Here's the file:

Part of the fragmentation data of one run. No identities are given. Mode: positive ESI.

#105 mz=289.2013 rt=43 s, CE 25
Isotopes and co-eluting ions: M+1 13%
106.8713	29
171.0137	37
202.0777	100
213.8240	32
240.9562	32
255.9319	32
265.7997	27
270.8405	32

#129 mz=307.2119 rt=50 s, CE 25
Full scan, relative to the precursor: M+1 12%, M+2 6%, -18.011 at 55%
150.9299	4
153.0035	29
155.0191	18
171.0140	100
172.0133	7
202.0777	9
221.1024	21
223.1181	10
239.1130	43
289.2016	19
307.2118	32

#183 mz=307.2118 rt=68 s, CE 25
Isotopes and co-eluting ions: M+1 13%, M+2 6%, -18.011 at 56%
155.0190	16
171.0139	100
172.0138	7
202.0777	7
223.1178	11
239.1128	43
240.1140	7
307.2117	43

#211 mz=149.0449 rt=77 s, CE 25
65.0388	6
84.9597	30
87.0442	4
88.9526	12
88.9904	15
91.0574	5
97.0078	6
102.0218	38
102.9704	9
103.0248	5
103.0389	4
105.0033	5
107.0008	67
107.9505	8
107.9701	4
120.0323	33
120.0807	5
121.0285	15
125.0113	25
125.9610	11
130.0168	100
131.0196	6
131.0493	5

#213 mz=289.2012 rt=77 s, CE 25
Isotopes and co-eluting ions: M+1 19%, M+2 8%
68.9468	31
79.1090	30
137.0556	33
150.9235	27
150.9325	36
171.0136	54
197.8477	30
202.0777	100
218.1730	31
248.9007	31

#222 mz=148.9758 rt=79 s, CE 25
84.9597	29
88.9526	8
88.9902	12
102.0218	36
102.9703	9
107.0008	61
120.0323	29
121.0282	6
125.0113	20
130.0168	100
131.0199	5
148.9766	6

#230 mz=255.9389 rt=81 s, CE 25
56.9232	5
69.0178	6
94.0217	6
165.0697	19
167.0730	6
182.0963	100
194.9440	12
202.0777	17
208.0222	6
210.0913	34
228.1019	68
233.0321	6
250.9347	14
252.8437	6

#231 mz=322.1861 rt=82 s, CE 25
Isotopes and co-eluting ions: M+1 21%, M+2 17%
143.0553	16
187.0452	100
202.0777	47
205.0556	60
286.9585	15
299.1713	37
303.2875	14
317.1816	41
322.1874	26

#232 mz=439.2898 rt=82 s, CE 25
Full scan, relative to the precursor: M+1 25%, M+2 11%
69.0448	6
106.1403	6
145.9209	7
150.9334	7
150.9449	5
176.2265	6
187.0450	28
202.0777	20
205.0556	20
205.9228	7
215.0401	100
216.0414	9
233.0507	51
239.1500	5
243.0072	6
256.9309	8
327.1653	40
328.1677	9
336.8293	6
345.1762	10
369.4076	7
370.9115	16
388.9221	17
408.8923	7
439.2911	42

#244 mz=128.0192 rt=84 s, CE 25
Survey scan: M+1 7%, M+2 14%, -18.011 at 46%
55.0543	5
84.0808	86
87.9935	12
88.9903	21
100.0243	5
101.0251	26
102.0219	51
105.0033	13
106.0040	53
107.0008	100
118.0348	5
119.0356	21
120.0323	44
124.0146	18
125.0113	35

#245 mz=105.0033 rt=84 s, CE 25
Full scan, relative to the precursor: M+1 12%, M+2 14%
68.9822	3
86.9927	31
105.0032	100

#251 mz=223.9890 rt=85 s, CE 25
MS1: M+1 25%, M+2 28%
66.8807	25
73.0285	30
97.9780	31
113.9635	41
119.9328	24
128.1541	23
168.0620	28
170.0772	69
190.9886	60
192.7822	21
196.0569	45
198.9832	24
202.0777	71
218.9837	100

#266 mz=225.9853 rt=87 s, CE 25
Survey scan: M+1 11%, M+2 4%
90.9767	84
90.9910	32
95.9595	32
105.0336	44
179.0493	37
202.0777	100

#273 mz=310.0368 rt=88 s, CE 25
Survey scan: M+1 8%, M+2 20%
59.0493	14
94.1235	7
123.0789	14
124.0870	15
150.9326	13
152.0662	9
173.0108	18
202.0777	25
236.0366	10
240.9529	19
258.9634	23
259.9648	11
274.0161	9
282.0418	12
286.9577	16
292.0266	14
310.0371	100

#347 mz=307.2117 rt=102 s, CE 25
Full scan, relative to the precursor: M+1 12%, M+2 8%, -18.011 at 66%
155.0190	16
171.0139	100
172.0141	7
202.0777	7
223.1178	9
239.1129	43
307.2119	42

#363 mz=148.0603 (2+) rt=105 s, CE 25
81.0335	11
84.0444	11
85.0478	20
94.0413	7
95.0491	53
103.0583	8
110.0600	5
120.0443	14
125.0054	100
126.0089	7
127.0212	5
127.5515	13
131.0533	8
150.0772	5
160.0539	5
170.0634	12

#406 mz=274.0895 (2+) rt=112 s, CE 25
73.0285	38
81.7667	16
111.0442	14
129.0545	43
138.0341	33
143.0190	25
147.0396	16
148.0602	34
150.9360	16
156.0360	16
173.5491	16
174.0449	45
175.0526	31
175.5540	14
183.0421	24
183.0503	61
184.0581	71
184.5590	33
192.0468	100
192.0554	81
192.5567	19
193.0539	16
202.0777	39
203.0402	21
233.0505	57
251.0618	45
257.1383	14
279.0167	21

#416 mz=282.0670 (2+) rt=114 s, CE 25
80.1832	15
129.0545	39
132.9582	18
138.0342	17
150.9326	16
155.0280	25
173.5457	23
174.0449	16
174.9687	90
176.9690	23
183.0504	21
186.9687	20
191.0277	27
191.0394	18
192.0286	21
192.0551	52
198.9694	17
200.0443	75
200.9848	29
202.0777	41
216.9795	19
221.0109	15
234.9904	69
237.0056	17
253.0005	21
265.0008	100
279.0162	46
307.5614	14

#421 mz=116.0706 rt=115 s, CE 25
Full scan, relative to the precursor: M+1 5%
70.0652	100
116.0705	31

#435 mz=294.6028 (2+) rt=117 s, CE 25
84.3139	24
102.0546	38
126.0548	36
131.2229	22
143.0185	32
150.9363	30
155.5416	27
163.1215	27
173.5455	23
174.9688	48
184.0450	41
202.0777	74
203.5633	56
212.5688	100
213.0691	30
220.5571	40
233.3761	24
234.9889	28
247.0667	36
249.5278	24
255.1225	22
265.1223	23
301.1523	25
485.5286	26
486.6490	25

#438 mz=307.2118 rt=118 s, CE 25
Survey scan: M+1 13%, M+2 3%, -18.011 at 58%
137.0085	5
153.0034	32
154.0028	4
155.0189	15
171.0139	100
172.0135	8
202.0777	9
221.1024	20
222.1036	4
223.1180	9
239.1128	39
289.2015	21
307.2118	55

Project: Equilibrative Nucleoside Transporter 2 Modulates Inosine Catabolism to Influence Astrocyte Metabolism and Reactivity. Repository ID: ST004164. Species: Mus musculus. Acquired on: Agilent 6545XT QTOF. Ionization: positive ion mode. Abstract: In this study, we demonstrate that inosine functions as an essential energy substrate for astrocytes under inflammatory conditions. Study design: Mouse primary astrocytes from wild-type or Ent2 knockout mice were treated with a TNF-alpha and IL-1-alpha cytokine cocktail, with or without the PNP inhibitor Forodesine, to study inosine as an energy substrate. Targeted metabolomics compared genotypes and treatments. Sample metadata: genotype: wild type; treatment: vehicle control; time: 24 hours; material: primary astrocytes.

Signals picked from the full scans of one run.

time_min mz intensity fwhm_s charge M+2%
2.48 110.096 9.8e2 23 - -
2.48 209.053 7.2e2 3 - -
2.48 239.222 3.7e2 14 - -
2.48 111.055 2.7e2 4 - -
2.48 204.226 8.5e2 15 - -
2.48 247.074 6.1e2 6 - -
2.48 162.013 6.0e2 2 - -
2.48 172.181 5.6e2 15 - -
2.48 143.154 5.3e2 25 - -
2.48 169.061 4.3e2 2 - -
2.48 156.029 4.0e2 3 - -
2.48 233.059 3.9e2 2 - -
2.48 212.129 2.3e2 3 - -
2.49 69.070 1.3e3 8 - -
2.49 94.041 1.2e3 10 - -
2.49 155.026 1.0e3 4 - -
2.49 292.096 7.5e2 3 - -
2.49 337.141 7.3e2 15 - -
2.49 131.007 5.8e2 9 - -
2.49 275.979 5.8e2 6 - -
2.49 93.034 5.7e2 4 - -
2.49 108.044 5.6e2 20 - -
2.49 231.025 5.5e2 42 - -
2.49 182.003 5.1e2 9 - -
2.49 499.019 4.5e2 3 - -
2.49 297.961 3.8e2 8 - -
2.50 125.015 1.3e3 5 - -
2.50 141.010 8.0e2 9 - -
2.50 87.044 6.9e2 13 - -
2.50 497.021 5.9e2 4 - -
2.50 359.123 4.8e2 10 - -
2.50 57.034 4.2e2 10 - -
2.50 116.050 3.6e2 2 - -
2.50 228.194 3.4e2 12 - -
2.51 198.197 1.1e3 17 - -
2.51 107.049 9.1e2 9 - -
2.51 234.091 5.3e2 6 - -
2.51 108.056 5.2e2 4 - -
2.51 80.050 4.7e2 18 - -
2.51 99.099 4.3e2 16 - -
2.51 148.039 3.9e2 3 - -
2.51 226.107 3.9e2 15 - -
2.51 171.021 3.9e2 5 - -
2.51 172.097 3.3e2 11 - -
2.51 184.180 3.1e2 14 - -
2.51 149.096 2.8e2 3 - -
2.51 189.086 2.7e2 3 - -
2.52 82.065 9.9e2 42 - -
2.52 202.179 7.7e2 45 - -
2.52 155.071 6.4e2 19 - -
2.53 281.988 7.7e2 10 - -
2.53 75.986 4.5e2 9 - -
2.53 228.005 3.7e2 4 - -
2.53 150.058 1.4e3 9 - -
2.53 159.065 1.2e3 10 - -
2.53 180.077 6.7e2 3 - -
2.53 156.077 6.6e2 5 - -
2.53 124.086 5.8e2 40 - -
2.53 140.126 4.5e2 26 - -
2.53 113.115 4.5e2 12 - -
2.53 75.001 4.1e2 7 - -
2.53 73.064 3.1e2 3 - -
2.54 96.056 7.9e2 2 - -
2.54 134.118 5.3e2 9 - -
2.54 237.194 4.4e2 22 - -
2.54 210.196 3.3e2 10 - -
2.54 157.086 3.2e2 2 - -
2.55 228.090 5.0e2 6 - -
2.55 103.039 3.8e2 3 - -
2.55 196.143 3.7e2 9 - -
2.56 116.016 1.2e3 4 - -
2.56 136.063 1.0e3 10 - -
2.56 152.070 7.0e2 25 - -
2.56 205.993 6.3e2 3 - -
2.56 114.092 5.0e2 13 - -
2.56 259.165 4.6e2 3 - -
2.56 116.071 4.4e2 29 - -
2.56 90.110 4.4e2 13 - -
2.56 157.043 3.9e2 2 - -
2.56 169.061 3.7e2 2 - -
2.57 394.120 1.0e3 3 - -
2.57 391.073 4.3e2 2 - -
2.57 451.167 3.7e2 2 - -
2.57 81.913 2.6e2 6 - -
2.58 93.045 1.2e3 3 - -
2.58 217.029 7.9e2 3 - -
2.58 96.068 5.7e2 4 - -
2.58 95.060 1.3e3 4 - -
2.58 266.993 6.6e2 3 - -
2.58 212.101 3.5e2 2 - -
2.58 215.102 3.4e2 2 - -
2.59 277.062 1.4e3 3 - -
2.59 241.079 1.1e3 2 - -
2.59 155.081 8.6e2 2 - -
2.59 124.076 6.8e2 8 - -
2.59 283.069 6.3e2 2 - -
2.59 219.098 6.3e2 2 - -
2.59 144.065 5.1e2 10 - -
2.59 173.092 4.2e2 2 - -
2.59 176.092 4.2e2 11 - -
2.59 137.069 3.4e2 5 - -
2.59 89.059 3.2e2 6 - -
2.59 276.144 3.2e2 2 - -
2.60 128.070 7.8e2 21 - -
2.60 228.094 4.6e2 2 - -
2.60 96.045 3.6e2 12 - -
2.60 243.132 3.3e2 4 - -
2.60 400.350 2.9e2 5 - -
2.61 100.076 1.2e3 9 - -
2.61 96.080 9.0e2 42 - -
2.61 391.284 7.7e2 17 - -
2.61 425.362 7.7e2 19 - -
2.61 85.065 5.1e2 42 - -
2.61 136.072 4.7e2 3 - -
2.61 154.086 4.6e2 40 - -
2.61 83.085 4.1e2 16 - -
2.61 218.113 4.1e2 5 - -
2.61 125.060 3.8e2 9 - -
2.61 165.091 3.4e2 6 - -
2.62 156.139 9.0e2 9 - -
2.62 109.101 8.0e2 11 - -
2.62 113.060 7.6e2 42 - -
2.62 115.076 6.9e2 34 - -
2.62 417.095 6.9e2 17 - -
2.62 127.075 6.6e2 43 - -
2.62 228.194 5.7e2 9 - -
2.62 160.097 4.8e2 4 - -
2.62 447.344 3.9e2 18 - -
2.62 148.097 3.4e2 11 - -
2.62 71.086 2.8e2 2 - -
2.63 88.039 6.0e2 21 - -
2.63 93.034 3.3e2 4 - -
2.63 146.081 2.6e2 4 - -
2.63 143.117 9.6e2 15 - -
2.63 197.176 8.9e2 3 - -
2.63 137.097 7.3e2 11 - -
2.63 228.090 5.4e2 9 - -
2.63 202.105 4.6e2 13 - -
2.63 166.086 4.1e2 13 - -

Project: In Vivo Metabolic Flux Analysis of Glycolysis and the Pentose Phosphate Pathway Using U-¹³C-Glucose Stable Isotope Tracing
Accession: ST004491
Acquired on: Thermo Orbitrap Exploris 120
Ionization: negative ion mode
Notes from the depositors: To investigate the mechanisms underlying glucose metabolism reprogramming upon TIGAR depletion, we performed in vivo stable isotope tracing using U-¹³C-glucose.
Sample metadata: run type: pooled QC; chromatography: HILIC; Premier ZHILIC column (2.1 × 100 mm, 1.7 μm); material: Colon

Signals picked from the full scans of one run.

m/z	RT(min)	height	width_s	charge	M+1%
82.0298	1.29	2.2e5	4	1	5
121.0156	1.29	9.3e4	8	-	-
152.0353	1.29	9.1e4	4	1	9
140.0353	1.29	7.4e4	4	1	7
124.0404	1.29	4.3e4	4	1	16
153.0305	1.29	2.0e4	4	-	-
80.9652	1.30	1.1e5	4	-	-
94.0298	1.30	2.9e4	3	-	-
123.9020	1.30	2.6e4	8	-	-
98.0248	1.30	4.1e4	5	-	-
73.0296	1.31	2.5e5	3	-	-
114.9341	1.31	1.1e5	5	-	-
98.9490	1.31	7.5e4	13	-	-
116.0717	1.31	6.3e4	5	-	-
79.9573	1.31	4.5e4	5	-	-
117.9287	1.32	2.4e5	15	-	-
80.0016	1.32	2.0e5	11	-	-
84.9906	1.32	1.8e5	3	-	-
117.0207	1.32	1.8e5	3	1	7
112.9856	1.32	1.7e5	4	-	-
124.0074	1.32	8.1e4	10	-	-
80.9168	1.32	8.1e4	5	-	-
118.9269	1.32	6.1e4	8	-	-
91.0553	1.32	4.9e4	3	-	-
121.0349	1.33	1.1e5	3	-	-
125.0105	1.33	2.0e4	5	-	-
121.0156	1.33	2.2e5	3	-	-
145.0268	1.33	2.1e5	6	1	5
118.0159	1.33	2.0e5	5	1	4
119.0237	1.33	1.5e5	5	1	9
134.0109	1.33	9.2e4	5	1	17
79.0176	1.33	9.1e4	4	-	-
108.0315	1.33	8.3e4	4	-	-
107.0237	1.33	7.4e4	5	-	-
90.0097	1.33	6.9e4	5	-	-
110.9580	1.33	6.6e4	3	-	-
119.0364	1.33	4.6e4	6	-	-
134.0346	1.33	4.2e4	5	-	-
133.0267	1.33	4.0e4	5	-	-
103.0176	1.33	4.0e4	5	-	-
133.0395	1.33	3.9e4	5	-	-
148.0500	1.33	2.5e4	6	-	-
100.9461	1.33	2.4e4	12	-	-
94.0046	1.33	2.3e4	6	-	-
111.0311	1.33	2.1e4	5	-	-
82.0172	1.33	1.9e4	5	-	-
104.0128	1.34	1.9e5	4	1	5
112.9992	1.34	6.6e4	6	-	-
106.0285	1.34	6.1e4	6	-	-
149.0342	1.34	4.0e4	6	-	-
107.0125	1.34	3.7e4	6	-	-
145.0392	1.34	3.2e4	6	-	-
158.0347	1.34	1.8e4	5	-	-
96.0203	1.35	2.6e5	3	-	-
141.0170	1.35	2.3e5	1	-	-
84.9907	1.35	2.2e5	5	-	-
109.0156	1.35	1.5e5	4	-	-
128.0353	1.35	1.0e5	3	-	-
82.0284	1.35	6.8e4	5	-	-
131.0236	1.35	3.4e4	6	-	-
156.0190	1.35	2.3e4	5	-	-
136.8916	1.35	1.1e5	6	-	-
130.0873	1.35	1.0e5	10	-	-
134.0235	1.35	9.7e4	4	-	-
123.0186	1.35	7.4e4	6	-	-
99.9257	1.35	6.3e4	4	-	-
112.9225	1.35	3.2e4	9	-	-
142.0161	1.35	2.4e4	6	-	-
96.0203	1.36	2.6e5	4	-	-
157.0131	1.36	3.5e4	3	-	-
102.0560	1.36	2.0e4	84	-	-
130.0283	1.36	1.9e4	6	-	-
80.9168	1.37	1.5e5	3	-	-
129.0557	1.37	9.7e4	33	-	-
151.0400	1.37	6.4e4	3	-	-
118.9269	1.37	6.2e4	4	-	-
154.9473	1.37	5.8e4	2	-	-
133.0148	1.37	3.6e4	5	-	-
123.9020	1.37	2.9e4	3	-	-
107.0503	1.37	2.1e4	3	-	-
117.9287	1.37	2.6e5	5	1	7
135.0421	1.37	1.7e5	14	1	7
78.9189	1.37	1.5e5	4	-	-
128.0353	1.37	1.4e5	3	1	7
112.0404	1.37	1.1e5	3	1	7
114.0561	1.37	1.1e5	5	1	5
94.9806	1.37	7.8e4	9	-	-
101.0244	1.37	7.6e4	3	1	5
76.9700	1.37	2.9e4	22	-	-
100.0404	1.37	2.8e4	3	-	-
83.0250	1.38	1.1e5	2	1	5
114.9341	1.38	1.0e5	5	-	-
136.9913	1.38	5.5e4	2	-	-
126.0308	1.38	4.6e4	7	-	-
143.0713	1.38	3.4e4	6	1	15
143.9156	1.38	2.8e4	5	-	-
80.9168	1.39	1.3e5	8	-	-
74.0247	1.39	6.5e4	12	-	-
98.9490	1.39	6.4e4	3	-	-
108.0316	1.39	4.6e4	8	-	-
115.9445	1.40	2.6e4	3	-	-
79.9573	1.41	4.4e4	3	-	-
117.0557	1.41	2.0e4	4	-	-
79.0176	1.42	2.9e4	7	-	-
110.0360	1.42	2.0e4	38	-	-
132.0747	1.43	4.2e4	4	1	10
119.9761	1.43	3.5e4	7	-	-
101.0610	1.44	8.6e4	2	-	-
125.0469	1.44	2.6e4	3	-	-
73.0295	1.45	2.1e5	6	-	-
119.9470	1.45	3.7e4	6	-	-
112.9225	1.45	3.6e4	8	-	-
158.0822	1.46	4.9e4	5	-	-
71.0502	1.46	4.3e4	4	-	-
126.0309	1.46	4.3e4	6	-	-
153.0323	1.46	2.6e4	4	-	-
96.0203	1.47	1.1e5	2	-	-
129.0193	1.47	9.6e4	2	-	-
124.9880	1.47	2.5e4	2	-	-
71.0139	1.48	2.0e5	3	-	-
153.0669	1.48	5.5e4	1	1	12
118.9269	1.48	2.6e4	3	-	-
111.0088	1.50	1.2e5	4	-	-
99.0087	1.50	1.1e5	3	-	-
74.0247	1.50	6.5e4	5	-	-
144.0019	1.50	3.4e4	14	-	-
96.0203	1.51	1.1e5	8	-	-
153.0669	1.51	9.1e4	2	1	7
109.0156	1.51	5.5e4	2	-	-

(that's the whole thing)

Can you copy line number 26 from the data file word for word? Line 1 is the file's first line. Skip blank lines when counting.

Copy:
Isotopes and co-eluting ions: M+1 13%, M+2 6%, -18.011 at 56%